In every action I take I am teaching my son not only about his own freedom, but mine as a Black woman and mother-artist and sex worker, because these are my intersections.

Many people have asked – both out of curiosity and vindictiveness – what I will tell my son when he is older about who I am and what I do. I rarely consider this because it is my intention that my son know me as a whole person throughout his life. There will be few major revelations on his end as far as my work goes, because I am very open about it. I am very genuine and outspoken and age-appropriately honest. Sometimes I do wonder what I would do or how I should react if my son expresses shame because his mama was or is a sex worker? I hope that I am raising my son well enough that he could be open with me about his feelings. I hope that the men I have allowed into my life will not inadvertently pollute his mind with sexist ideals about who his mother should be or what she should be doing. I hope that because I am allowing my son to be his whole self – in a way that I never was allowed – he will recognize that I am doing the same. My self-expression is very important to my parenting. In every action I take I am teaching my son not only about his own freedom, but mine as a Black woman and mother-artist and sex worker, because these are my intersections. These are part of my identity, as well as being bisexual, demisexual and an assault/abuse survivor. I want my son to see women like me as entire humans. I also want him to know that I am not as unique and atypical as I seem.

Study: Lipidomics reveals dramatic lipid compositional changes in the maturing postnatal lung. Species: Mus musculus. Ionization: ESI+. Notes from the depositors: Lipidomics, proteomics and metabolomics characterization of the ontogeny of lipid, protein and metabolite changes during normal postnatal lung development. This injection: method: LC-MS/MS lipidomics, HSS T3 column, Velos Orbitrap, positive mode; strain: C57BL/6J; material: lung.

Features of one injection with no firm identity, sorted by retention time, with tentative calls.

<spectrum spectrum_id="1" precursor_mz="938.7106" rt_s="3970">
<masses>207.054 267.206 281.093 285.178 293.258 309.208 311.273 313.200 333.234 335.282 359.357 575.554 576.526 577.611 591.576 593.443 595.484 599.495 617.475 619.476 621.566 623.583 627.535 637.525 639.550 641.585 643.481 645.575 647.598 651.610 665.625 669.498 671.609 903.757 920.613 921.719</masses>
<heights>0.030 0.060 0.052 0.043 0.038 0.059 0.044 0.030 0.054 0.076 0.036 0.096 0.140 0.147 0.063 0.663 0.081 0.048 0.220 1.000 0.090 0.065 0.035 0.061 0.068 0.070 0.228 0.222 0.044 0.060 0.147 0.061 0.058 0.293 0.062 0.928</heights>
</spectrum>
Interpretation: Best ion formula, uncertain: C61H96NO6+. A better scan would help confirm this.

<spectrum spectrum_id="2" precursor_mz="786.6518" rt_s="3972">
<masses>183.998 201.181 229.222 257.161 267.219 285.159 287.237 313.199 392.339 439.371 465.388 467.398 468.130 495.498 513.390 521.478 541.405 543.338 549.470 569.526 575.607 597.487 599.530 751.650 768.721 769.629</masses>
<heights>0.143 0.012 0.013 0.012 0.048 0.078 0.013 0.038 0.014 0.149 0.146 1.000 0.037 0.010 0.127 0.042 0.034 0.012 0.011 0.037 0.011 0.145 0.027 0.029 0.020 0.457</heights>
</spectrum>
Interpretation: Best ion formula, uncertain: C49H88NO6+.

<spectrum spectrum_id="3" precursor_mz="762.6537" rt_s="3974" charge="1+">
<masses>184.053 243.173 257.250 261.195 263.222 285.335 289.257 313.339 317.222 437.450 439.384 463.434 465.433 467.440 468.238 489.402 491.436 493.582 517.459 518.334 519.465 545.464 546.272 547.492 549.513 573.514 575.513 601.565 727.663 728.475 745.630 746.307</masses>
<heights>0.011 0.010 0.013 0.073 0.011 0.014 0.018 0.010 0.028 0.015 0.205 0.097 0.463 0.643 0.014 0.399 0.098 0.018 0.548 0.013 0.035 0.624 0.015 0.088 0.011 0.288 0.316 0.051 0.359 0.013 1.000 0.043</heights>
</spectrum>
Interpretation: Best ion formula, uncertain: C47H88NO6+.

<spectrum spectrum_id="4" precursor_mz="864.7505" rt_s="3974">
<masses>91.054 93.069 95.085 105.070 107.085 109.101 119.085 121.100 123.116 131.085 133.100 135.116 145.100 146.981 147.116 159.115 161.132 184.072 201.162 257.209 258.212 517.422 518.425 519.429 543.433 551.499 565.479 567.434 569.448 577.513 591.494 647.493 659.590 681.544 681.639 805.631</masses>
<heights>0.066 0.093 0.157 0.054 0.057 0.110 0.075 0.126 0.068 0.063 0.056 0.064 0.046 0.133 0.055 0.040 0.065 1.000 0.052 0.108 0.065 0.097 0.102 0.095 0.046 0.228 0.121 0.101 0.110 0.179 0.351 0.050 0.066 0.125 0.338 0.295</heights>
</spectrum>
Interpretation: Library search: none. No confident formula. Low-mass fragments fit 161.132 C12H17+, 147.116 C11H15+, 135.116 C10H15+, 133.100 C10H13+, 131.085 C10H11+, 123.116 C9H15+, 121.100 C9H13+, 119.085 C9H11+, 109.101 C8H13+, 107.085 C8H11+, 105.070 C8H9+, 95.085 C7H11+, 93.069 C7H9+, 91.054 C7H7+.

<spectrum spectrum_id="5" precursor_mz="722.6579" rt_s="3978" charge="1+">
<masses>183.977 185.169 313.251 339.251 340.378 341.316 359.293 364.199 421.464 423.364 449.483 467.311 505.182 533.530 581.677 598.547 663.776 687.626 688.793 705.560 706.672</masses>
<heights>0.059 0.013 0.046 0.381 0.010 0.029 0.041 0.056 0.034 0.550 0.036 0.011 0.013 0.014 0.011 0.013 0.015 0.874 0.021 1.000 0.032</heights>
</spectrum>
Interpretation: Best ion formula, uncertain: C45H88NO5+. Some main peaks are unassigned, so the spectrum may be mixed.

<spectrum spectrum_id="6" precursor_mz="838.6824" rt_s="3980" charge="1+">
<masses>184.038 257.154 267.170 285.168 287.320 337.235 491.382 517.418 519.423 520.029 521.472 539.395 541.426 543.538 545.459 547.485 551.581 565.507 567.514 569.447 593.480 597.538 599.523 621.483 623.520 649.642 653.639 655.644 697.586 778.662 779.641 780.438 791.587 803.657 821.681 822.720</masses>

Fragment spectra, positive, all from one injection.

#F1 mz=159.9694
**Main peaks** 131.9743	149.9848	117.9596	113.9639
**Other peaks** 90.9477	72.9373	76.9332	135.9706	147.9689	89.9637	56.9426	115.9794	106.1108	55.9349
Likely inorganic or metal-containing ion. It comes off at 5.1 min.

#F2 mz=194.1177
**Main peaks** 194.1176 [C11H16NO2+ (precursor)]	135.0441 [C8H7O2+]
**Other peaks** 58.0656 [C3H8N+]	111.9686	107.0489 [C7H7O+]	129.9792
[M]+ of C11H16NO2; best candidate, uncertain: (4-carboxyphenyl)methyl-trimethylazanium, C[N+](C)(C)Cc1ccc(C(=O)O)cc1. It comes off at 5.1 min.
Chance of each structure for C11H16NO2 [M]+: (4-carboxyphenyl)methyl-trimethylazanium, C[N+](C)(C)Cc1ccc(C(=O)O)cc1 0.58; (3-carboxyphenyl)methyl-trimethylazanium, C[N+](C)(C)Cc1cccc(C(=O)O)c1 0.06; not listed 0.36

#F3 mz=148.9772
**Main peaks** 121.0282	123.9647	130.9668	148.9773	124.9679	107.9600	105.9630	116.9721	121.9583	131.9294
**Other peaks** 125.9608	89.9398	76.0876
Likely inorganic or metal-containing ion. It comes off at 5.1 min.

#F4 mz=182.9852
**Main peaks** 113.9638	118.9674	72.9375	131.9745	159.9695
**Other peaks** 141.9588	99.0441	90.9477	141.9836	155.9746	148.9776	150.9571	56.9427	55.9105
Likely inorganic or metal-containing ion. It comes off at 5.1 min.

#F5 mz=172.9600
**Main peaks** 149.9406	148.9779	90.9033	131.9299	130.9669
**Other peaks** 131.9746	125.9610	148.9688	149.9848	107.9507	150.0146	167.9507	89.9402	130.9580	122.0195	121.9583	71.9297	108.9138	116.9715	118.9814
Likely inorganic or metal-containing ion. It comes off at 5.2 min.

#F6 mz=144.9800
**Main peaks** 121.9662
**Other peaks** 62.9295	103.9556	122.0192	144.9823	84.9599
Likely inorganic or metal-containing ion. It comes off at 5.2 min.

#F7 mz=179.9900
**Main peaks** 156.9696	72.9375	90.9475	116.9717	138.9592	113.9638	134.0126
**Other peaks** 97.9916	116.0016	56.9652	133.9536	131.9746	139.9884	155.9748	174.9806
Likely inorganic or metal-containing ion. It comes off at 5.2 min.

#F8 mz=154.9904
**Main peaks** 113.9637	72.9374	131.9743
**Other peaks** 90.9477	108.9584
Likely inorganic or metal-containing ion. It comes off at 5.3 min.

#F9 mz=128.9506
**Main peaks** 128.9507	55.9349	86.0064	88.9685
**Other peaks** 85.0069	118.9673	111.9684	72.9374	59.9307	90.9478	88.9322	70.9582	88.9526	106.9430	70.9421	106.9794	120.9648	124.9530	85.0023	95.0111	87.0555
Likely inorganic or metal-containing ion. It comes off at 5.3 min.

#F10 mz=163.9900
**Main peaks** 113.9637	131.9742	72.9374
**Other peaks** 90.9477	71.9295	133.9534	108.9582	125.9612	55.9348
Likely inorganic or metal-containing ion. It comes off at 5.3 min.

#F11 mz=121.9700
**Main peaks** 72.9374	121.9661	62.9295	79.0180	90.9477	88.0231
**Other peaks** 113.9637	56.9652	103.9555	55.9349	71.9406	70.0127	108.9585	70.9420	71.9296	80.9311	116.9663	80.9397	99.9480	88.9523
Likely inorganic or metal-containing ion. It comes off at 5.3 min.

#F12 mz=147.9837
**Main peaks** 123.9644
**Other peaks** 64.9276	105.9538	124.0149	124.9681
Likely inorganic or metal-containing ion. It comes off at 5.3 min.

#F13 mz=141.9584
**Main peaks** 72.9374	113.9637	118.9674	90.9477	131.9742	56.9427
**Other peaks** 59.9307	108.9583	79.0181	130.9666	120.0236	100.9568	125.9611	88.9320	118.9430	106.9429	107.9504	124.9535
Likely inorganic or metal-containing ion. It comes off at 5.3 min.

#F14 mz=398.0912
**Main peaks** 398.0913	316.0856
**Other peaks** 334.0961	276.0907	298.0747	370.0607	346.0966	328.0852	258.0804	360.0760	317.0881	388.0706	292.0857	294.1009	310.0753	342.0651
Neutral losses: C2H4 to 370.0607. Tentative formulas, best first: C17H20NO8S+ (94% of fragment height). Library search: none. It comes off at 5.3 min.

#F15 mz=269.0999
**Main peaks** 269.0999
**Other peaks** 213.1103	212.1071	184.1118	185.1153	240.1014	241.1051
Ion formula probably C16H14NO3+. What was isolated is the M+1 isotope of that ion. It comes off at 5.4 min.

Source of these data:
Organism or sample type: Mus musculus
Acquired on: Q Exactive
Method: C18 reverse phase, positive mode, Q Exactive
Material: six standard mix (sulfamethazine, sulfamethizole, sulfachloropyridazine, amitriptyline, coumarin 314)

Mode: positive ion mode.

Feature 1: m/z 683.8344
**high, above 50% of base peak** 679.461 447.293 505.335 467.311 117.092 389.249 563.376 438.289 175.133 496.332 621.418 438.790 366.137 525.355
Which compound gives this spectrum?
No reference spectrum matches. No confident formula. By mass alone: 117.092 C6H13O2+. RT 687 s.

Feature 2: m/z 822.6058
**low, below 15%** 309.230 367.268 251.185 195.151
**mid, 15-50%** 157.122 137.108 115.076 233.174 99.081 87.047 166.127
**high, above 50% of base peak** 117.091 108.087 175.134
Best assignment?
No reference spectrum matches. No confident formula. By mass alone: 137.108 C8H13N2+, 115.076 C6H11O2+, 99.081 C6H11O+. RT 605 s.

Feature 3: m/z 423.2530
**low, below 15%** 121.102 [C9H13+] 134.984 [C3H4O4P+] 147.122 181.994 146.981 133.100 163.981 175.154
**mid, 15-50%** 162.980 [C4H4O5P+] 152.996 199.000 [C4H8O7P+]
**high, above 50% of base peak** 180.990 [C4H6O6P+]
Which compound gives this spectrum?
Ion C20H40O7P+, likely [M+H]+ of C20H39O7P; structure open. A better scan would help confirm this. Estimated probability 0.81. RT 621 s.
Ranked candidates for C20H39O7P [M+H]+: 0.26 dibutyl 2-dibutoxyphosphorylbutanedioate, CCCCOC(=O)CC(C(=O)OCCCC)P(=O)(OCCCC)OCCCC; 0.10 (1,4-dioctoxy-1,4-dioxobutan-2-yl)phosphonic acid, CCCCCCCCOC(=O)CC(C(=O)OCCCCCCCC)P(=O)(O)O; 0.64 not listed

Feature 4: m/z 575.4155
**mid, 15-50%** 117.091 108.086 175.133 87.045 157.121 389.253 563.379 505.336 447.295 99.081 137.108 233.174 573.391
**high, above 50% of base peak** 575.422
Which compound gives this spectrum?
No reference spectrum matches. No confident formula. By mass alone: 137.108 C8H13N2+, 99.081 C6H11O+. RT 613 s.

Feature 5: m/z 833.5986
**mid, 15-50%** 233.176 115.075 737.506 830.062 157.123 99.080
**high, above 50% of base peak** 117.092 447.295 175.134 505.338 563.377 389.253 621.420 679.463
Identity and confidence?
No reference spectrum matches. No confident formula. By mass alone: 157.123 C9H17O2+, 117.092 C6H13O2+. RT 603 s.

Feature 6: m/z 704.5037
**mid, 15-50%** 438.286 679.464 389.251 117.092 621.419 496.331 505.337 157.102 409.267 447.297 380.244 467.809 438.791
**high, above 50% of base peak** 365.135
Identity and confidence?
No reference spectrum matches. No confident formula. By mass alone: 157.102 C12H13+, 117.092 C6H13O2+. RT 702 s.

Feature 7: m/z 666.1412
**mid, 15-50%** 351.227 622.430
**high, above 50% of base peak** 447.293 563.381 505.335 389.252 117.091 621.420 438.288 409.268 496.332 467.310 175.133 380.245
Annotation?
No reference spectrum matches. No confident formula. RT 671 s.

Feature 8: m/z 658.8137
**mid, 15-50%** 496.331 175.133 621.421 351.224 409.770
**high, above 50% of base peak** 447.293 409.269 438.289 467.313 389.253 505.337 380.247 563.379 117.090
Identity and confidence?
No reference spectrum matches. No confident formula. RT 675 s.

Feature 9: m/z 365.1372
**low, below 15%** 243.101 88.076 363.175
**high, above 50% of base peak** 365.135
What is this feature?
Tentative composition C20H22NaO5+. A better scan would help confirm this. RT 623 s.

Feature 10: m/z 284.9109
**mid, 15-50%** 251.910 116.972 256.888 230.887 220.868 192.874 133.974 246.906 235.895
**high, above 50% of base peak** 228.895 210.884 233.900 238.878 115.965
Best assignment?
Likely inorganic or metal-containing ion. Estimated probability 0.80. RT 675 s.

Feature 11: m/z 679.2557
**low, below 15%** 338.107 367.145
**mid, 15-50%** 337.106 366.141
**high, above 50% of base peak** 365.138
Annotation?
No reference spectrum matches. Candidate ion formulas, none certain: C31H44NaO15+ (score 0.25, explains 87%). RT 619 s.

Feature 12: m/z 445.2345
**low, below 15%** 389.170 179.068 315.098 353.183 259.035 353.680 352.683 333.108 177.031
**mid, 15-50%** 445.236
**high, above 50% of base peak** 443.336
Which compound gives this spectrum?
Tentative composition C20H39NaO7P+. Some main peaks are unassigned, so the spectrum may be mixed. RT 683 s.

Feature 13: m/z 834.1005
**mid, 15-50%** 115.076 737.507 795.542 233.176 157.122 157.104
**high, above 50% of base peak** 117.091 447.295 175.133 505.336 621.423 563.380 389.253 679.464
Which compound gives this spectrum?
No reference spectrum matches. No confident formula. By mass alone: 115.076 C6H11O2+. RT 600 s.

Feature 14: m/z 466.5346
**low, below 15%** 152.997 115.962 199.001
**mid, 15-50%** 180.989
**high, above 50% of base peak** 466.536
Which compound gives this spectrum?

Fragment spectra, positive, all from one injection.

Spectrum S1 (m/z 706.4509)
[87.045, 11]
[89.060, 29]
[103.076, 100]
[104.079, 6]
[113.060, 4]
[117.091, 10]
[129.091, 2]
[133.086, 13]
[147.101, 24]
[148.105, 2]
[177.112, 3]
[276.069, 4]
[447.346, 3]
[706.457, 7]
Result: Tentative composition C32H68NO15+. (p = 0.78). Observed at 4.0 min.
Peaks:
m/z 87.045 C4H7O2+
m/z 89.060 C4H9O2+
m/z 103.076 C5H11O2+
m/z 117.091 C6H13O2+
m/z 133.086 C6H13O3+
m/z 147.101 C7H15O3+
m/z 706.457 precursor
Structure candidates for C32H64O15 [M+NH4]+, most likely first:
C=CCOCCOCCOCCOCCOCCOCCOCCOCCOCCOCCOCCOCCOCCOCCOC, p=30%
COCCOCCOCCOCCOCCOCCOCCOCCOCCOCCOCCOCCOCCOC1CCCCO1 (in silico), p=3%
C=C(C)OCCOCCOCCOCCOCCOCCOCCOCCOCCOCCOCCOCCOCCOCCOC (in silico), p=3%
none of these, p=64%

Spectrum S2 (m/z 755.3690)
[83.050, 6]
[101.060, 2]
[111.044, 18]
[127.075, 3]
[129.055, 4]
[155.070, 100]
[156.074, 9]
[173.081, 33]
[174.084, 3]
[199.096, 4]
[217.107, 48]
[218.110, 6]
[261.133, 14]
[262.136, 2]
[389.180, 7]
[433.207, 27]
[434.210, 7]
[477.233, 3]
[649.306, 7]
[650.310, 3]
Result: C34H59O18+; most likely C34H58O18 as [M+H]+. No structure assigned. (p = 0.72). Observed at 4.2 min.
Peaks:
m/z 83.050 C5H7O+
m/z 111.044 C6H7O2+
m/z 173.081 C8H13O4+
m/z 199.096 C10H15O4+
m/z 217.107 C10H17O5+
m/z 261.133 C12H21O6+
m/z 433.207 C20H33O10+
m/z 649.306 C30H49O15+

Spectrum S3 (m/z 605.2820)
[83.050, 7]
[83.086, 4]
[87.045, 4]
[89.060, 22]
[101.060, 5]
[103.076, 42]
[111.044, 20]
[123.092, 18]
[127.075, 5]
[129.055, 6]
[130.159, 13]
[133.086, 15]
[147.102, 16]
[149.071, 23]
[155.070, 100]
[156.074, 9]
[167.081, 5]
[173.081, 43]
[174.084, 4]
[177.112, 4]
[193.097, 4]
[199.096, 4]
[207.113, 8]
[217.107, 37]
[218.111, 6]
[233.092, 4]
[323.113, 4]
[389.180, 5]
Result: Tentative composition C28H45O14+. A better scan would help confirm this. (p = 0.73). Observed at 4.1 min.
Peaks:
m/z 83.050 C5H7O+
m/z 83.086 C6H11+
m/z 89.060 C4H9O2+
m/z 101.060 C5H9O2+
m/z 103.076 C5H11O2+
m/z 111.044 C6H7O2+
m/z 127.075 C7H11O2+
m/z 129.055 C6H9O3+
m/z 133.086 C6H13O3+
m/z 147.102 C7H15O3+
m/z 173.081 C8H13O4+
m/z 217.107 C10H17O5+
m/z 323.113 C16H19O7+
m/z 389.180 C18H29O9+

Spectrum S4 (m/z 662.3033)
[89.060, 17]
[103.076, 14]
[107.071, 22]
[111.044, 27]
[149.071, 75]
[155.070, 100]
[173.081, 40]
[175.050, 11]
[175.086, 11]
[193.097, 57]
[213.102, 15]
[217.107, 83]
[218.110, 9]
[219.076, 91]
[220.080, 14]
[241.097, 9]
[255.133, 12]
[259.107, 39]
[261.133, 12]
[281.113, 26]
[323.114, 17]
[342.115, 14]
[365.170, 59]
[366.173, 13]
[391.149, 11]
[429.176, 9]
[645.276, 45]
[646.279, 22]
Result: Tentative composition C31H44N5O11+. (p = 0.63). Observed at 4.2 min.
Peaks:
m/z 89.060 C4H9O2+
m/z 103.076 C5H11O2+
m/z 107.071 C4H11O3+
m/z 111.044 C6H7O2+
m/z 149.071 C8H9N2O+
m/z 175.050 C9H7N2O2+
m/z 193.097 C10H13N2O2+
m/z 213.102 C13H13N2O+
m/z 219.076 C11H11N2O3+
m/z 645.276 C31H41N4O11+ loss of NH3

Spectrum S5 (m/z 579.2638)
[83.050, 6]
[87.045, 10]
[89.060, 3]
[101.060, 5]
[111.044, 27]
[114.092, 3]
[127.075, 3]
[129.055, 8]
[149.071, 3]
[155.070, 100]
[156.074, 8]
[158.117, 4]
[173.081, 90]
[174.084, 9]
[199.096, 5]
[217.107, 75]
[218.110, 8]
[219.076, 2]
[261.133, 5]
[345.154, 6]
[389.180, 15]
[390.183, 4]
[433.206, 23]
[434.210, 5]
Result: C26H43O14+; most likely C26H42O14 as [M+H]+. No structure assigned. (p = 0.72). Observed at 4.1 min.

For Tiffany Haddish to make light of Cosby’s wrongdoing is nothing short of disappointing. The situation is no laughing matter.

By Jessica Dulaney Fresh off the release of the hit film Girls Trip, comedian and actress Tiffany Haddish has been charming audiences around the world while working the press circuit. She appeared on Jimmy Kimmel Live to gush about her escapades with her co-star Jada Pinkett Smith; she was featured on The Breakfast Club to share her story of surviving domestic abuse and poverty to help raise her younger siblings and she dazzled on a recent cover of Essence magazine. Suffice it to say Haddish has been glowing in this newfound spotlight. Throughout her promotion for Girls Trip, Haddish has proven herself to be hilarious, down-to-earth, and downright likable. Celebrated as the breakout star of the film, she seems poised to take over Hollywood as the new comedic it-girl. However, a disturbing answer to a routine interview question now threatens to erode her newfound good graces in the eyes of the public. In an interview with the Los Angeles Times released last week, Haddish outlined her unlikely path to fame from foster care to comedy camp to sitcom scenes. She was one of eighteen black women comedians interviewed about their careers and the state of the industry. When asked to name some of her comedic inspirations, Haddish took an unexpected turn with her comments and named–of all people–Bill Cosby. For those out of the loop, in the past year, nearly sixty women have come forward to accuse Cosby of sexual assault. Cosby himself has admitted to extramarital affairs that included the non-consensual use of Quaaludes. While the court case ended in mistrial, the Cosby controversy is far from over, and the world is still reeling from the horrific revelation of a formerly beloved icon’s true character.